WMRR welcomes Victorian Government funding for SKM

28 August 2019

The Waste Management and Resource Recovery Association of Australia (WMRR) welcomes the Victorian Government’s announcement this week of a $10 million loan to SKM’s receivers KordaMentha to help clean up SKM sites and resume waste processing.

“WMRR commends the Victorian Government for taking proactive action to manage some of the ongoing challenges in the State and welcomes the earlier announcement of a $6.6 million financial relief package to councils directly affected by the closure of SKM and now, this $10 million loan which will assist in getting sites back up and running,” WMRR CEO, Ms Gayle Sloan, said.

The Government also announced that it is working in partnership with local government and industry through September on a major overhaul of kerbside collection that will seek innovative and cost-effective designs that could include additional household bins to reduce waste contamination.

“It is encouraging to see that the Government is keenly aware that money alone will not fix the systemic issues in Victoria’s waste and resource recovery industry; robust policy and planning are needed to drive long-term change across the State,” Ms Sloan said.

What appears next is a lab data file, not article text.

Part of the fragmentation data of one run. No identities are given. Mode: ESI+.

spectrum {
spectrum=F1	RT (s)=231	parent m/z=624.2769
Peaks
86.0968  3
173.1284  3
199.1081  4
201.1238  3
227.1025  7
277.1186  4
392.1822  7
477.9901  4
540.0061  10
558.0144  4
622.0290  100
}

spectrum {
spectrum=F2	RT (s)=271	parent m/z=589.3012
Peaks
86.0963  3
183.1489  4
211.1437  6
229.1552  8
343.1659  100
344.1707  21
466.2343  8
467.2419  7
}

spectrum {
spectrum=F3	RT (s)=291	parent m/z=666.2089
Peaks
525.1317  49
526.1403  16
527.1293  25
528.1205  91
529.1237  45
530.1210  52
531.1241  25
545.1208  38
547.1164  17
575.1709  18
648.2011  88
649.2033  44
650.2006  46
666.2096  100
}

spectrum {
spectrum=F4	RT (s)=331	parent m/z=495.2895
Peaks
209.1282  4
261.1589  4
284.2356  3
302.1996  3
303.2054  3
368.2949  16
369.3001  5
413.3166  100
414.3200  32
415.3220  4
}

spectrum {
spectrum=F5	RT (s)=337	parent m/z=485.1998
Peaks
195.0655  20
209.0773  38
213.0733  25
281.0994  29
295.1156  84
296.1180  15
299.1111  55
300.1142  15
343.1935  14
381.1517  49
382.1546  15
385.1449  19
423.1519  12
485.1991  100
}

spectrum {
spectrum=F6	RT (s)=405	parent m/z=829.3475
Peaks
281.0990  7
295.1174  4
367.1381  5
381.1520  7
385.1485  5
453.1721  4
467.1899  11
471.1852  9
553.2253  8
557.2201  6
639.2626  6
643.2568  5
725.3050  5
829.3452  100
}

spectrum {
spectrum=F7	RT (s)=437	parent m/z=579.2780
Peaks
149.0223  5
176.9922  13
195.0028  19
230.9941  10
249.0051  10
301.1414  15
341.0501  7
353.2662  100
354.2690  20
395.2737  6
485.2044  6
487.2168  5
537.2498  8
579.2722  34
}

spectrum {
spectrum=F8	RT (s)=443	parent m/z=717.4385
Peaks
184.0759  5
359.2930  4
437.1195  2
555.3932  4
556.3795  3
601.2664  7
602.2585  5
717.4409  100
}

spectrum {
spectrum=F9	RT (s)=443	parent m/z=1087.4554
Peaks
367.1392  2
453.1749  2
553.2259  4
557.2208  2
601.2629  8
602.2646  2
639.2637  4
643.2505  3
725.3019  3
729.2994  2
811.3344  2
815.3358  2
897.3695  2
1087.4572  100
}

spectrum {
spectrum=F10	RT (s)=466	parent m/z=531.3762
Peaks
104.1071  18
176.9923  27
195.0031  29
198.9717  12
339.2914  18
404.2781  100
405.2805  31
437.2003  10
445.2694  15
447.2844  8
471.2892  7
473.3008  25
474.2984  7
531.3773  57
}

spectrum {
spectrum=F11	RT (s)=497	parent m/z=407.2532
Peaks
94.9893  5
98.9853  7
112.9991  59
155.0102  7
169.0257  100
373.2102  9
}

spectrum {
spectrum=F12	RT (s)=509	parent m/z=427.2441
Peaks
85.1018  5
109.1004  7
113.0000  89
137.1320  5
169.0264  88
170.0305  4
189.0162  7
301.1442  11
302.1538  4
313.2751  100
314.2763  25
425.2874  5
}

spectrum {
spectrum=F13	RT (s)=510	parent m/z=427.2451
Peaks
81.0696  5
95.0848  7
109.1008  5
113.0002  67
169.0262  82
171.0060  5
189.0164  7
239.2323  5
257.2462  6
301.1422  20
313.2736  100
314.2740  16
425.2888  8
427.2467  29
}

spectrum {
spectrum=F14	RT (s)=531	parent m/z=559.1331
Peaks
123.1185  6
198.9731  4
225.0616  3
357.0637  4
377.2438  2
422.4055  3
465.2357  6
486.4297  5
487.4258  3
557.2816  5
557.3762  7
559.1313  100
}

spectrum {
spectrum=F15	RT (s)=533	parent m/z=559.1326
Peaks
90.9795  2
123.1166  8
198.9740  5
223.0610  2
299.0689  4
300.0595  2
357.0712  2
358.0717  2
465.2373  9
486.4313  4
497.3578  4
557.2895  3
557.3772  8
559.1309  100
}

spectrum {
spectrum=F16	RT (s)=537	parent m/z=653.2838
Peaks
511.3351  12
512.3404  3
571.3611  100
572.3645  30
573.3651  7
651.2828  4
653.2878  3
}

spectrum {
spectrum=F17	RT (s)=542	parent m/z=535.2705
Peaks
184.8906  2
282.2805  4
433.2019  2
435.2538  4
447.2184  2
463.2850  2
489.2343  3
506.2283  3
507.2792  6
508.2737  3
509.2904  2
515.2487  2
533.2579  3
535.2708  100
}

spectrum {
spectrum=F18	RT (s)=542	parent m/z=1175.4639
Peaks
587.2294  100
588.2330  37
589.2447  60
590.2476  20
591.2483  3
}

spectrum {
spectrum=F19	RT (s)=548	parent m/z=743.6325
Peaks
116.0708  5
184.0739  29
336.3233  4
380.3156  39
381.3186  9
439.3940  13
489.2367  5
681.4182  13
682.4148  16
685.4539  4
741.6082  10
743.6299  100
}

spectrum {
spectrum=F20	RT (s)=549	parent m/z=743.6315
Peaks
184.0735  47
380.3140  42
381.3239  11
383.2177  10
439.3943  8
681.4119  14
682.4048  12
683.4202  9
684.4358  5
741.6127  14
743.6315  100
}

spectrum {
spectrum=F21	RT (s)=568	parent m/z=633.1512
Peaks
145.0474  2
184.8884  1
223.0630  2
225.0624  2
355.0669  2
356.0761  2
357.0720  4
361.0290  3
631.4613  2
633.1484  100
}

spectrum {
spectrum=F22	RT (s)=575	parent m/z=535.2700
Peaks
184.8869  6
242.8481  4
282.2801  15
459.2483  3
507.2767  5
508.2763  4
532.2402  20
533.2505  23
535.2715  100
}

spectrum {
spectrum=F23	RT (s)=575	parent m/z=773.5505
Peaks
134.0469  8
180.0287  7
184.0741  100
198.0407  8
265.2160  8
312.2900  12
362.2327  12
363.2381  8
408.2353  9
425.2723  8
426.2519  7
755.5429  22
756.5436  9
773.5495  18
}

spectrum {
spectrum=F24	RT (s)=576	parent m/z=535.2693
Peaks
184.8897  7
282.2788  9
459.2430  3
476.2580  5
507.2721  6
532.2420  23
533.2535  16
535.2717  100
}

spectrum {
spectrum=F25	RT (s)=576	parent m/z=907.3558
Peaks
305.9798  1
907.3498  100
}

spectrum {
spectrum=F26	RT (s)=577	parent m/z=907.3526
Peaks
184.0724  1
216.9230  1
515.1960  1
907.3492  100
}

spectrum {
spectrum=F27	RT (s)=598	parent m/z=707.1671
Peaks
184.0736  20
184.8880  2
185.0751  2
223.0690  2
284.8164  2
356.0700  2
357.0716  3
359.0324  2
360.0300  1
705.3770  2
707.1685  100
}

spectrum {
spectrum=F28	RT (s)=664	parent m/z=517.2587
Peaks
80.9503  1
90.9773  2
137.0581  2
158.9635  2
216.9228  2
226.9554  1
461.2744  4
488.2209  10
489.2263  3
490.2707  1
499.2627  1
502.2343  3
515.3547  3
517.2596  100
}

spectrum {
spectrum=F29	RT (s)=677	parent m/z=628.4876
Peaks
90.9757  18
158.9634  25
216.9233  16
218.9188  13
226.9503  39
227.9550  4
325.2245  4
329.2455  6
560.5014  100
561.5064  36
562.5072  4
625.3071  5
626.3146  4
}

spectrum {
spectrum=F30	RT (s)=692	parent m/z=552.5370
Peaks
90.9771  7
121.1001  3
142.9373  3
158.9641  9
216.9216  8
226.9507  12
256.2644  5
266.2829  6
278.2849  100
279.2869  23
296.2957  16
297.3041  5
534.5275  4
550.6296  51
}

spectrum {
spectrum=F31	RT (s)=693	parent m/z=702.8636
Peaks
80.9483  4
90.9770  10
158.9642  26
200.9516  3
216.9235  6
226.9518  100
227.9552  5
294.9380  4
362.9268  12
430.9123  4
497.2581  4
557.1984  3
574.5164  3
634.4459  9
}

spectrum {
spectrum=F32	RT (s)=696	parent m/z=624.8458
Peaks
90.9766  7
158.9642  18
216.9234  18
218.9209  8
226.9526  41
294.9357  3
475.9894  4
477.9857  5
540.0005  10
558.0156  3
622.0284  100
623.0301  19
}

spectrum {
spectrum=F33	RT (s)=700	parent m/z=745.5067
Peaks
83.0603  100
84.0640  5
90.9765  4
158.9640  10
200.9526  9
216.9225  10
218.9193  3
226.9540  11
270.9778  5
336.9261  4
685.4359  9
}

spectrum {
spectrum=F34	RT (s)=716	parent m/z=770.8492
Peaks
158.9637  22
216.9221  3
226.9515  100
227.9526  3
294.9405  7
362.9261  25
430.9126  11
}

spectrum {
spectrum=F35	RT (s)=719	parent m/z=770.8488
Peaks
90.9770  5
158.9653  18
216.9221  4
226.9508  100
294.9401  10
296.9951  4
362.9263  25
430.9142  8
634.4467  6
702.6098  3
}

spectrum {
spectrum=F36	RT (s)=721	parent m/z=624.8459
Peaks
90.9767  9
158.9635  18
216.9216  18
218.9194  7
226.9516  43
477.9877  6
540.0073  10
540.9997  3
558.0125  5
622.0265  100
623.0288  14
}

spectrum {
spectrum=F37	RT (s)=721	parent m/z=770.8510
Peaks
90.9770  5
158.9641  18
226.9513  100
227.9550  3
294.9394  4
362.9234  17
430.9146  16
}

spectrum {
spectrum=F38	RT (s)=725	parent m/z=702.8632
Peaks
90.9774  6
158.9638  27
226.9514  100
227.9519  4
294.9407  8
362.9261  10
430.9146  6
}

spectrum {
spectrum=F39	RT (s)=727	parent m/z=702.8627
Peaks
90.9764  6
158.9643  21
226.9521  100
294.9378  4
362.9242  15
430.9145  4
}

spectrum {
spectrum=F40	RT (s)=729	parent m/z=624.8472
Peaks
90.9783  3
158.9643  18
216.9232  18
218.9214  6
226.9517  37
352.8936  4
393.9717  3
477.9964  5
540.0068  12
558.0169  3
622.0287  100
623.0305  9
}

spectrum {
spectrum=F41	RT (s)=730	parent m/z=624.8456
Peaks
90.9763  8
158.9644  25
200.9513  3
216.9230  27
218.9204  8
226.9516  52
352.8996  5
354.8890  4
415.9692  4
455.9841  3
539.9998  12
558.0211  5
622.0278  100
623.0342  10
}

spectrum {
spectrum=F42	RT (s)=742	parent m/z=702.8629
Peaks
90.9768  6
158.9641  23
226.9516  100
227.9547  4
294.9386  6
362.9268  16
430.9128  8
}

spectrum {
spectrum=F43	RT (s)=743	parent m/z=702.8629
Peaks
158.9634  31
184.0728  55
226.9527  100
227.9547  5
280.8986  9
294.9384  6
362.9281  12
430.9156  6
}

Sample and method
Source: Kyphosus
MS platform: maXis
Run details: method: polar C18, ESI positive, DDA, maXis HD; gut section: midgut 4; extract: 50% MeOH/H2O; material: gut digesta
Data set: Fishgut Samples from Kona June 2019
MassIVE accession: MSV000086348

“However, WMRR cautions the Government against simply turning to additional bins as a solution because doing so means placing extra costs on councils and householders and increasing truck movements. Emphasis must be on solutions that require waste generators and producers taking responsibility for the waste they design and paying for the cost of managing this waste. 

“The yellow bin was established to take single material packaging types like glass, PET and HDPE. Instead, what we see on the shelves is a proliferation of packaging that includes multiple materials. How can you sort a clean bale of PET bottles for example when the lid and label alone account for 10% contamination by weight? The time really has come for significant national action on product design and material selection, and the creation of stronger Extended Producer Schemes.”

“One possible solution that must be on the table in Victoria is a Container Deposit Scheme (CDS), which we know has the benefit of providing a cleaner stream of product for remanufacturers, particularly glass, and has the additional benefit of not placing additional costs on councils,” Ms Sloan added.

“WMRR has been calling for the much-needed development of local remanufacturing and markets to absorb Australian recycled material and a CDS creates cleaner streams of product; better streams for remanufacturing. It’s a no-brainer.

“Ultimately, waste management and resource recovery is a shared responsibility and more must be done to encourage positive change in materials generated, consumption behaviours, and the role of the entire supply chain to fund these services.

“Victoria, like the rest of Australia, needs to make structural changes in order to move forward and build a diverse and robust industry, create jobs, expand and strengthen local processing, increase skills and opportunities and more – the true elements that make a circular economy,” Ms Sloan concluded.